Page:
The International Trade and Industry Ministry has partially liberalised the policy governing the entry of international ships into ports in east Malaysia.
It has allowed ocean liners from Japan to deliver goods directly from Japanese ports to Sarawak and Sabah.
Deputy Minister Datuk Jacob Dungau Sagan said the decision was made by the Cabinet two months earlier.
“Before this, foreign container ships were not allowed to call at ports in Sarawak and Sabah directly. They had to go to ports in Peninsular Malaysia, like Port Klang, to unload their cargoes onto Malaysian ships that will then forward these foreign goods to Sarawak and Sabah.
“Now, this partial liberalisation will see big ships from Japan commuting directly to east Malaysia without stopping at any transit port,” he told a press conference yesterday.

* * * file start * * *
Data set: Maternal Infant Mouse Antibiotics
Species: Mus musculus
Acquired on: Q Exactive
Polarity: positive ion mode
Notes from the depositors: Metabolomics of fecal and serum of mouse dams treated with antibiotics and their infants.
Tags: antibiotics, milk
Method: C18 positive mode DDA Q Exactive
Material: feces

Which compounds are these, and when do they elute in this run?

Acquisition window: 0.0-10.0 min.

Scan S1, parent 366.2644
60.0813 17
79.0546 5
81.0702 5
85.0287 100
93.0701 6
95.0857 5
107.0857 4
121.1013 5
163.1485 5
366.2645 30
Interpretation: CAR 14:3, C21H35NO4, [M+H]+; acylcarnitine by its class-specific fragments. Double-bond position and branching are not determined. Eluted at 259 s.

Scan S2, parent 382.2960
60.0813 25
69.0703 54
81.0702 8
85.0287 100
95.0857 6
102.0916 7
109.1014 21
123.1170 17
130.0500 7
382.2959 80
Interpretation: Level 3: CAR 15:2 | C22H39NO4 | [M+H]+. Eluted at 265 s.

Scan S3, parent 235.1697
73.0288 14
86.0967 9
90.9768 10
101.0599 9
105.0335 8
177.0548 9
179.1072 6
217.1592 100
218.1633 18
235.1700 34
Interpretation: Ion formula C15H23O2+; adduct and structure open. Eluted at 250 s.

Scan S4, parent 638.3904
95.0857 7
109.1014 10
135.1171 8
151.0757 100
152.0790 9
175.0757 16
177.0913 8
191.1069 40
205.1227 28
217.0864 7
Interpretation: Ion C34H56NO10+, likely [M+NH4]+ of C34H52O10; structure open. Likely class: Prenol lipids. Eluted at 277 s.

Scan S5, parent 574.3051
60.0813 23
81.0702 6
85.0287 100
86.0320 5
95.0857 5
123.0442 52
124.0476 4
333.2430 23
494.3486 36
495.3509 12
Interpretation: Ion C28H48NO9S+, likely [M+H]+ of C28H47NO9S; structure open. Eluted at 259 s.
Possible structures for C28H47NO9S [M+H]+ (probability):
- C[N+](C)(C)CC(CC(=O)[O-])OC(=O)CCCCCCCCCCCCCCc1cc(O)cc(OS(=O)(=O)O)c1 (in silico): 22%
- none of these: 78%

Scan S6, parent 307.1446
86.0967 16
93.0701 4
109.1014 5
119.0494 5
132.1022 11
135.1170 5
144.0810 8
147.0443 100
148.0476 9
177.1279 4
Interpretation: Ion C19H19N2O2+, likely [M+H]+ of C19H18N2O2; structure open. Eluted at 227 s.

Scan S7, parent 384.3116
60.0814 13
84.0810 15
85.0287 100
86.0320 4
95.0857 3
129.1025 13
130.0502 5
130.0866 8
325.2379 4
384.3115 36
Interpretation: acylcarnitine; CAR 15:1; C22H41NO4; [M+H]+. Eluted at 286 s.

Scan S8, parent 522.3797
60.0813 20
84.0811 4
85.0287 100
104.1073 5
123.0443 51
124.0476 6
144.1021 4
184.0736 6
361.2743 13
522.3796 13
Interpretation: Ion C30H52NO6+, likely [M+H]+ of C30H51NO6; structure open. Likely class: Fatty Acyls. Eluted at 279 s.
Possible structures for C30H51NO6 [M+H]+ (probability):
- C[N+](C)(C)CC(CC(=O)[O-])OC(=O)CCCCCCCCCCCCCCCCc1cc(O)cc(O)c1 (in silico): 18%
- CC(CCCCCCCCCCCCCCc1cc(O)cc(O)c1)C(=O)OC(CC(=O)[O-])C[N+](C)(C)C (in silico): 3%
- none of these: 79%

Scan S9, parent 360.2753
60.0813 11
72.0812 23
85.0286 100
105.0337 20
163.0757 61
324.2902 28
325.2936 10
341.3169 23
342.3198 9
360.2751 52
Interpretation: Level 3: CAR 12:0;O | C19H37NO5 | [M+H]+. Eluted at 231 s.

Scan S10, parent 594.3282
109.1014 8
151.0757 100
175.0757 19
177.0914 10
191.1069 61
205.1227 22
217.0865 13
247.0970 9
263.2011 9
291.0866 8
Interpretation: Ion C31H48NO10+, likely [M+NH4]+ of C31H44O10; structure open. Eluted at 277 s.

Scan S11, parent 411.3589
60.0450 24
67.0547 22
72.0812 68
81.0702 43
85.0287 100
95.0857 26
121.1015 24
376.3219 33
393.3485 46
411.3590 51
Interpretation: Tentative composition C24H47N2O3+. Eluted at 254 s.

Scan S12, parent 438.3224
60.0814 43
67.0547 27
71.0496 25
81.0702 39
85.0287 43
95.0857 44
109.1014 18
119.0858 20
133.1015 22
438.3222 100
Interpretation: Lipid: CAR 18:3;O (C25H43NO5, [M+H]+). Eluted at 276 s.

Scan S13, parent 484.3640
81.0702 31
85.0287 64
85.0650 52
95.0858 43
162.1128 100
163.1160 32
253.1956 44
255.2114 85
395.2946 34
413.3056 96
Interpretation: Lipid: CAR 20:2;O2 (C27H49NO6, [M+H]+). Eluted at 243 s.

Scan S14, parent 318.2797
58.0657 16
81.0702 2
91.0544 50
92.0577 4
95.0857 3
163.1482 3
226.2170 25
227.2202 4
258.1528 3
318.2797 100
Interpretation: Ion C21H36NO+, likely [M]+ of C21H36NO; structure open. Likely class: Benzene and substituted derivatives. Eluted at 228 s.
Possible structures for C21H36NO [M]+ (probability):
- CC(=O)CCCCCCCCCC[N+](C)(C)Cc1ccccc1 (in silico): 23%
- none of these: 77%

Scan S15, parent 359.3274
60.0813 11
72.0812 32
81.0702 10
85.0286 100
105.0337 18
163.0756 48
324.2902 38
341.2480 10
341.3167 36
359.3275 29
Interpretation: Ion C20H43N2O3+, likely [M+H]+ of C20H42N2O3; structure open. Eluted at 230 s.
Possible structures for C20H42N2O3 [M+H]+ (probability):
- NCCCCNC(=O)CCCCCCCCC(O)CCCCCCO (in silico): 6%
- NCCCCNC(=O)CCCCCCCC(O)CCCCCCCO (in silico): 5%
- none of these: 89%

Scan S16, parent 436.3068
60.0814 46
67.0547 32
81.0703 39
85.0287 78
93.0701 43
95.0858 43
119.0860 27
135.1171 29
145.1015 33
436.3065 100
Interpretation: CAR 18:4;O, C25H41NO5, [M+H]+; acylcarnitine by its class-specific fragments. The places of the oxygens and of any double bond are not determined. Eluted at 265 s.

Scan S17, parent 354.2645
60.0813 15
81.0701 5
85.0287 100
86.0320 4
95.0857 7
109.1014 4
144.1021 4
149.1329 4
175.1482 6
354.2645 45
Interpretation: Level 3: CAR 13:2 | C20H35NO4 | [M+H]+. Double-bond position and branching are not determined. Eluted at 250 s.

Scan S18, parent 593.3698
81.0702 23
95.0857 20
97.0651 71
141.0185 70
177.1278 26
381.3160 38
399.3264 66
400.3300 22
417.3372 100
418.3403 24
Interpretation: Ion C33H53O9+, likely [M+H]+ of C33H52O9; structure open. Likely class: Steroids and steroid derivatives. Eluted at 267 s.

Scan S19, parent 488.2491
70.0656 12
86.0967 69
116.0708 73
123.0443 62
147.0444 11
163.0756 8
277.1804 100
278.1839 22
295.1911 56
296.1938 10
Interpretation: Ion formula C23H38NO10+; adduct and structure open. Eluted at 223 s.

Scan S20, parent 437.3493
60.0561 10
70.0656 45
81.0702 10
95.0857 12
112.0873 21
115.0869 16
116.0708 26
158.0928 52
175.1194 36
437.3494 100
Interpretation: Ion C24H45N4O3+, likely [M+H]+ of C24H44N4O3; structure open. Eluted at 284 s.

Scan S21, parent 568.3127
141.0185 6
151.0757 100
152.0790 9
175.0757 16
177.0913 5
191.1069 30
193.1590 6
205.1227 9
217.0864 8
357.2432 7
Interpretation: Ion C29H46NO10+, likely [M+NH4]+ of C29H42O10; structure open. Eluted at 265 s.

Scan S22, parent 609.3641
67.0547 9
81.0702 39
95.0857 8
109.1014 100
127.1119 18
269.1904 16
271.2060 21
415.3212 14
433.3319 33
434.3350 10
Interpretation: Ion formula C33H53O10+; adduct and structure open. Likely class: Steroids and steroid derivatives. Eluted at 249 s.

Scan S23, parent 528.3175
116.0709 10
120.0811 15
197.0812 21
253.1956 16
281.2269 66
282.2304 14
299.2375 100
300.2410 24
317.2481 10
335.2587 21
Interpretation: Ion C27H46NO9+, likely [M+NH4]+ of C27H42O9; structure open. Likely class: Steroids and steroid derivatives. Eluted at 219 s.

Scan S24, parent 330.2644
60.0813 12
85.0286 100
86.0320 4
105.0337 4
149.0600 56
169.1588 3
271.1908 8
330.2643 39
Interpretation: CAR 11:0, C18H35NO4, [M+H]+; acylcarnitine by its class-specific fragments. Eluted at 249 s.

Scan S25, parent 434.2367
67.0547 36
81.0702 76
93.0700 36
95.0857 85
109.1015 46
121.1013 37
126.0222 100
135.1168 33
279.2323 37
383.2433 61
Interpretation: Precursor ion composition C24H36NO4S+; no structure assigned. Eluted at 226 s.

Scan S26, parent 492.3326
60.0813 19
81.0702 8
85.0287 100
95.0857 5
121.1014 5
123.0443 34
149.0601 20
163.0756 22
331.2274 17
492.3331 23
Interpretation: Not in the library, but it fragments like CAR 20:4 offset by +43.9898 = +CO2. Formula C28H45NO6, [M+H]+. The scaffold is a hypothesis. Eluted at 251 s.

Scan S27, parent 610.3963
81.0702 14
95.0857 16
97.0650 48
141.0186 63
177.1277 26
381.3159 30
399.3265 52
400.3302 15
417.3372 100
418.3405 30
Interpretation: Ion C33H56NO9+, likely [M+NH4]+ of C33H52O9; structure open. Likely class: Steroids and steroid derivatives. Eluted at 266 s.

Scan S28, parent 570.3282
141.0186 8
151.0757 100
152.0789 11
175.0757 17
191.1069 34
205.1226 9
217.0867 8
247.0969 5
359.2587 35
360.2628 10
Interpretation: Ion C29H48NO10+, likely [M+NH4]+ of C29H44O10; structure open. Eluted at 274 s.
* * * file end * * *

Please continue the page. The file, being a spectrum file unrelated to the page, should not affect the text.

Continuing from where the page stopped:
“The Government felt that it is important to slowly liberalise this shipping policy so that companies in Sarawak and Sabah need not incur additional costs in importing and exporting goods.”
Sagan said his ministry had proposed the move three months ago because it had found that many local shippers who forwarded foreign goods from west Malaysian ports to Sarawak and Sabah had charged exorbitant fees. These fees eventually translated into higher costs for consumers in east Malaysia because the overhead costs were included in the market price.